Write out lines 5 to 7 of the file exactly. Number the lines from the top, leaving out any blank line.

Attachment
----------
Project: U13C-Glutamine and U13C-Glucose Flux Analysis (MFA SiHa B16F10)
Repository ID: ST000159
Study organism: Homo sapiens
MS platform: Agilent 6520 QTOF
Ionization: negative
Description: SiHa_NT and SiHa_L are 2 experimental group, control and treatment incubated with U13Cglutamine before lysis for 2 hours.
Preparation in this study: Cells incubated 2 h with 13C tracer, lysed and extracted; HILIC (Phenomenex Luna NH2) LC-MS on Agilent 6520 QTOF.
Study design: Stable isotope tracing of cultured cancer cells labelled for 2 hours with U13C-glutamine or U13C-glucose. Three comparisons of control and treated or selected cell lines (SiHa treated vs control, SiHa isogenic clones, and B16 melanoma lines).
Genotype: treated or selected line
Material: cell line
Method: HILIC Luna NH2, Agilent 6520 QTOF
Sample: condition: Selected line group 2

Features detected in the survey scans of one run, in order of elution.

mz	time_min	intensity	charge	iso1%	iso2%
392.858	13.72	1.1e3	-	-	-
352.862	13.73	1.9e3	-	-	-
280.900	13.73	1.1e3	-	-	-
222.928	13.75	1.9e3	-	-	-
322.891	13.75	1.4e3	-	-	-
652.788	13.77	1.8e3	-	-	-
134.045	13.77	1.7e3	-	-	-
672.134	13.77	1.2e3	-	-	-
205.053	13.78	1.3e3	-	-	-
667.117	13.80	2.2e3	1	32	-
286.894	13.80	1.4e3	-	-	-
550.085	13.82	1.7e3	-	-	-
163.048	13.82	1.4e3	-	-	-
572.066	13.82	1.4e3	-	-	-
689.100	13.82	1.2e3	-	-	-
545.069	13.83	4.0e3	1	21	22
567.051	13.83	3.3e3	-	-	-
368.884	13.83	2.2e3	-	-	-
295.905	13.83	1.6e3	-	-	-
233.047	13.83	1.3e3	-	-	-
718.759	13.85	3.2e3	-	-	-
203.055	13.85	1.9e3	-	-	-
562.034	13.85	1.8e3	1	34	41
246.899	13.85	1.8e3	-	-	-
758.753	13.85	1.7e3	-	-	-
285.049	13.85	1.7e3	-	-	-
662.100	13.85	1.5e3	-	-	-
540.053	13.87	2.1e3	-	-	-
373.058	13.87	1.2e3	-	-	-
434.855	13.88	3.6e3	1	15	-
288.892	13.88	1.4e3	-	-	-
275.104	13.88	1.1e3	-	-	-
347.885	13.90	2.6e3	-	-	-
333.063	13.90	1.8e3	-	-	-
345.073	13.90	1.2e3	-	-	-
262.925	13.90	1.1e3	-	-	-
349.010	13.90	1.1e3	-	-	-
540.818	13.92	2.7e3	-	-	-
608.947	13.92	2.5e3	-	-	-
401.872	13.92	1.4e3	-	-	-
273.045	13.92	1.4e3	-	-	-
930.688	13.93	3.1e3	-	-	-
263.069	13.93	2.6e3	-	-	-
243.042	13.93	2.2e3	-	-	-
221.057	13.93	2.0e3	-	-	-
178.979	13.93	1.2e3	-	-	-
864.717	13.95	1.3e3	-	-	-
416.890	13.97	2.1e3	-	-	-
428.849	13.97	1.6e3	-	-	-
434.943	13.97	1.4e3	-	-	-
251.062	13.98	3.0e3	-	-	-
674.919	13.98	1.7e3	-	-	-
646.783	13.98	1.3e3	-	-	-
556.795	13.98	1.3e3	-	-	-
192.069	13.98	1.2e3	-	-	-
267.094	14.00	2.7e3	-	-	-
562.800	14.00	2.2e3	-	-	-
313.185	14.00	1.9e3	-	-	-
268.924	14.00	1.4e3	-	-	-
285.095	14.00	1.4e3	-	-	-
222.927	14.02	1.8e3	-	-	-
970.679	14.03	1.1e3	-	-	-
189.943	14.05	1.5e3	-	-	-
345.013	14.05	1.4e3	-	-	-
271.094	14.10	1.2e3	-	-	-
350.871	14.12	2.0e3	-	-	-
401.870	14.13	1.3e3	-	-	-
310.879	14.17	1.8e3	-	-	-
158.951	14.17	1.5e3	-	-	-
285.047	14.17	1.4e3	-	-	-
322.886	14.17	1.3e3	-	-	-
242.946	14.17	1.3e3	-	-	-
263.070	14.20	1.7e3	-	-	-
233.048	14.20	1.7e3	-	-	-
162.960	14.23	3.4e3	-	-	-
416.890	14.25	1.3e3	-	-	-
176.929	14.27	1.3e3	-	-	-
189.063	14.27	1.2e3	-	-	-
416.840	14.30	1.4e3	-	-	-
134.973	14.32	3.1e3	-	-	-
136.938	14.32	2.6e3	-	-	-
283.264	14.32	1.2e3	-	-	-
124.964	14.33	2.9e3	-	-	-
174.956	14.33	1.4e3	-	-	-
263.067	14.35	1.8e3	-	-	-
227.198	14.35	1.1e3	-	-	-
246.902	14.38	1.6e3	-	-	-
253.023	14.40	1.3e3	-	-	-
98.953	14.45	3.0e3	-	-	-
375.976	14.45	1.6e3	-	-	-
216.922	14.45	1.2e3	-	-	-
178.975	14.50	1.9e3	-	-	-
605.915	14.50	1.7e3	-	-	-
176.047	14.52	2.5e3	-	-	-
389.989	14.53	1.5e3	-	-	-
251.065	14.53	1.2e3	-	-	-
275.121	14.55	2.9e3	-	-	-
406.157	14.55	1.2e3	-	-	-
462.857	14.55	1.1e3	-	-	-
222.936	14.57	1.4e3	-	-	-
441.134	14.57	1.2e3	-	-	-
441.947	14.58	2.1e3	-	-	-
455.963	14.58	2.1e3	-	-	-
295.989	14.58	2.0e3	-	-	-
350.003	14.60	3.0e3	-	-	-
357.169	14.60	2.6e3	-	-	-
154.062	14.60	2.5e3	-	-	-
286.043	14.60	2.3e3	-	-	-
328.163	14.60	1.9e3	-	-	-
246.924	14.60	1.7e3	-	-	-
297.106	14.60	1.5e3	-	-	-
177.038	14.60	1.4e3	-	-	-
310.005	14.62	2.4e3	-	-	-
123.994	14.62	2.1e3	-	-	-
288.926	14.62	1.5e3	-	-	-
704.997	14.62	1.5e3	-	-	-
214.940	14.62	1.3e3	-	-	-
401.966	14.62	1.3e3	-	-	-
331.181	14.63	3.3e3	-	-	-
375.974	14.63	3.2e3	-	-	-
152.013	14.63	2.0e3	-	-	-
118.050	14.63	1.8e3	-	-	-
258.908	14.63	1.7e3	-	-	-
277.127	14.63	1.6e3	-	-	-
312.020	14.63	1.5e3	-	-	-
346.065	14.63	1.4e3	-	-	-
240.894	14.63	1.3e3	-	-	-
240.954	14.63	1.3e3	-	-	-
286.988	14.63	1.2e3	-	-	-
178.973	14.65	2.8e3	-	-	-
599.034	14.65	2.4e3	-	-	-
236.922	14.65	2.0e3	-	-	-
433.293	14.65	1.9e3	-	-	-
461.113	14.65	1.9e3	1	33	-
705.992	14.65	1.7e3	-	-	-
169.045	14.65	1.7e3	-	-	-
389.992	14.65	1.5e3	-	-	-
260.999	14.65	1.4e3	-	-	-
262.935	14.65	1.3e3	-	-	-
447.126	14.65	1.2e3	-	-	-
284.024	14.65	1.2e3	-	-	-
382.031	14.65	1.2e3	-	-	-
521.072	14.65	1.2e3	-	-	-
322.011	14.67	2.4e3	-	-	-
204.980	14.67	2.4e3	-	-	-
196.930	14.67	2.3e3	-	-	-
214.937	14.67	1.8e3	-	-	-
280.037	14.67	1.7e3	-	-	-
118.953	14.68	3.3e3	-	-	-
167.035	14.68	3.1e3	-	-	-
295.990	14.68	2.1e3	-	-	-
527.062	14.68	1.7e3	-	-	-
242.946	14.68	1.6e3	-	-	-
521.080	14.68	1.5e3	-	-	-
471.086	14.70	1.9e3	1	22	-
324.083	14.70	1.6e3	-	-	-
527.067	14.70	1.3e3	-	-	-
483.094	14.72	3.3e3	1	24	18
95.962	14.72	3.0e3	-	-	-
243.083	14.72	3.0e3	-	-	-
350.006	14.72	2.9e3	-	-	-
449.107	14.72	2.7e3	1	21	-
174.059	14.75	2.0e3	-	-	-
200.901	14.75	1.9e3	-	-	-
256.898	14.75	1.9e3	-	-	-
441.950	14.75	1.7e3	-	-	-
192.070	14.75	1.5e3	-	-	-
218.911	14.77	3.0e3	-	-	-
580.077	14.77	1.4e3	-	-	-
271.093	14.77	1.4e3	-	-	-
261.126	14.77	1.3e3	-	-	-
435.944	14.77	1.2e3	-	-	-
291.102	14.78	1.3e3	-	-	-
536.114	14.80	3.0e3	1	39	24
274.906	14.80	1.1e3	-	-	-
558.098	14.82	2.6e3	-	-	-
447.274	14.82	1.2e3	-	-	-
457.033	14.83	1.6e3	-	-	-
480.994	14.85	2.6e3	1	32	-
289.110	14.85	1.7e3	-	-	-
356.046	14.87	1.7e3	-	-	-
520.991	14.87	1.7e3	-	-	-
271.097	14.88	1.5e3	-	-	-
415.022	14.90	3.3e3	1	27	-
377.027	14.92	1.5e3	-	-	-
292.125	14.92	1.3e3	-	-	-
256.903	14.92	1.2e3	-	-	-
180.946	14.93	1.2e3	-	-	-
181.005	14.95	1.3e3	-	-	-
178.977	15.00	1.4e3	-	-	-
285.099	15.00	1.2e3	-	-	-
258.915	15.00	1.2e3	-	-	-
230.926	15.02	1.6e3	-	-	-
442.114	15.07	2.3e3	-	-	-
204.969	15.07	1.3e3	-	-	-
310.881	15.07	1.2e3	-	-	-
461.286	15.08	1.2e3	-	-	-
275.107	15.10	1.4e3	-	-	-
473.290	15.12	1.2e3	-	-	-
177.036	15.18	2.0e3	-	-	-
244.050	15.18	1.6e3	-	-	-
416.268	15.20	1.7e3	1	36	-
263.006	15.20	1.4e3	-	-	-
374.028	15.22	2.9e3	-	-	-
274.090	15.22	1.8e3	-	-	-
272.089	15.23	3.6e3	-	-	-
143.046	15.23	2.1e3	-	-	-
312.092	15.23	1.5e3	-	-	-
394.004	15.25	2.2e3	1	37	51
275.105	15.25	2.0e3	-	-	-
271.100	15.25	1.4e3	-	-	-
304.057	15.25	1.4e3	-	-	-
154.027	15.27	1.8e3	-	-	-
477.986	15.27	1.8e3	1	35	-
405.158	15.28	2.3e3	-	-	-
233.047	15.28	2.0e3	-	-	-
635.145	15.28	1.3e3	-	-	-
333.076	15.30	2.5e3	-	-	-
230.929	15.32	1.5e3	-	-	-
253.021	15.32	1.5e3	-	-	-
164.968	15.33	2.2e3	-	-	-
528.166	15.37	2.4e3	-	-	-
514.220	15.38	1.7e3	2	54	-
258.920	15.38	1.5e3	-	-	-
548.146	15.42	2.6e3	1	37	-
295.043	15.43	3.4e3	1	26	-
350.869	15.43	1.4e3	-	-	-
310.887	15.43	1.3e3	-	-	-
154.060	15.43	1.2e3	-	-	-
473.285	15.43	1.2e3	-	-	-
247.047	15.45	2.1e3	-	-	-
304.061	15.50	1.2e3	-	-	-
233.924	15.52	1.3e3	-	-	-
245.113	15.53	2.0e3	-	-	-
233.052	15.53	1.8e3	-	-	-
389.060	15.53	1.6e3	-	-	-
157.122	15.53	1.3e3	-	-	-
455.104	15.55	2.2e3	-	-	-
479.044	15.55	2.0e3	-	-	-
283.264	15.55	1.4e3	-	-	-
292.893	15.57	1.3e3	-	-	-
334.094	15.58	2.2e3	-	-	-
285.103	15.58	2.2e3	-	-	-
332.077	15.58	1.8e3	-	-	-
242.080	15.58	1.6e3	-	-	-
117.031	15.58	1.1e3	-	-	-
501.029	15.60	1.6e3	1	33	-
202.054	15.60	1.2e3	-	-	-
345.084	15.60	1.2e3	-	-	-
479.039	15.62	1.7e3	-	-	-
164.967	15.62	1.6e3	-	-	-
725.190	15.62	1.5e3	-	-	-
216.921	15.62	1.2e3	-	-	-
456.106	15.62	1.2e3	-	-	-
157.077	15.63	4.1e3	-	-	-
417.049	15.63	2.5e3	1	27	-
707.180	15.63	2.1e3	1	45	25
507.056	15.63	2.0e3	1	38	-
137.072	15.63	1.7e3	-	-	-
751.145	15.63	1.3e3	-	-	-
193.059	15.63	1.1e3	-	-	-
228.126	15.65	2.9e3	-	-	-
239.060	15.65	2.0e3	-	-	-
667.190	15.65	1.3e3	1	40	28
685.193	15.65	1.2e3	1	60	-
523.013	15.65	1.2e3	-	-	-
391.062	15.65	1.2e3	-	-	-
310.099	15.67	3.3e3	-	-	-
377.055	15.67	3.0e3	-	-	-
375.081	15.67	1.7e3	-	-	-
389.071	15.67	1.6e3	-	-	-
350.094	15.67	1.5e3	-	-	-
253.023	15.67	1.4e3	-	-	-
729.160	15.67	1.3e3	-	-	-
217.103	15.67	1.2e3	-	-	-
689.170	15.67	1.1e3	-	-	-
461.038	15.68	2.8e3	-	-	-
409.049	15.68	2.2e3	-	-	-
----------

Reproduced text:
Ionization: negative
Description: SiHa_NT and SiHa_L are 2 experimental group, control and treatment incubated with U13Cglutamine before lysis for 2 hours.
Preparation in this study: Cells incubated 2 h with 13C tracer, lysed and extracted; HILIC (Phenomenex Luna NH2) LC-MS on Agilent 6520 QTOF.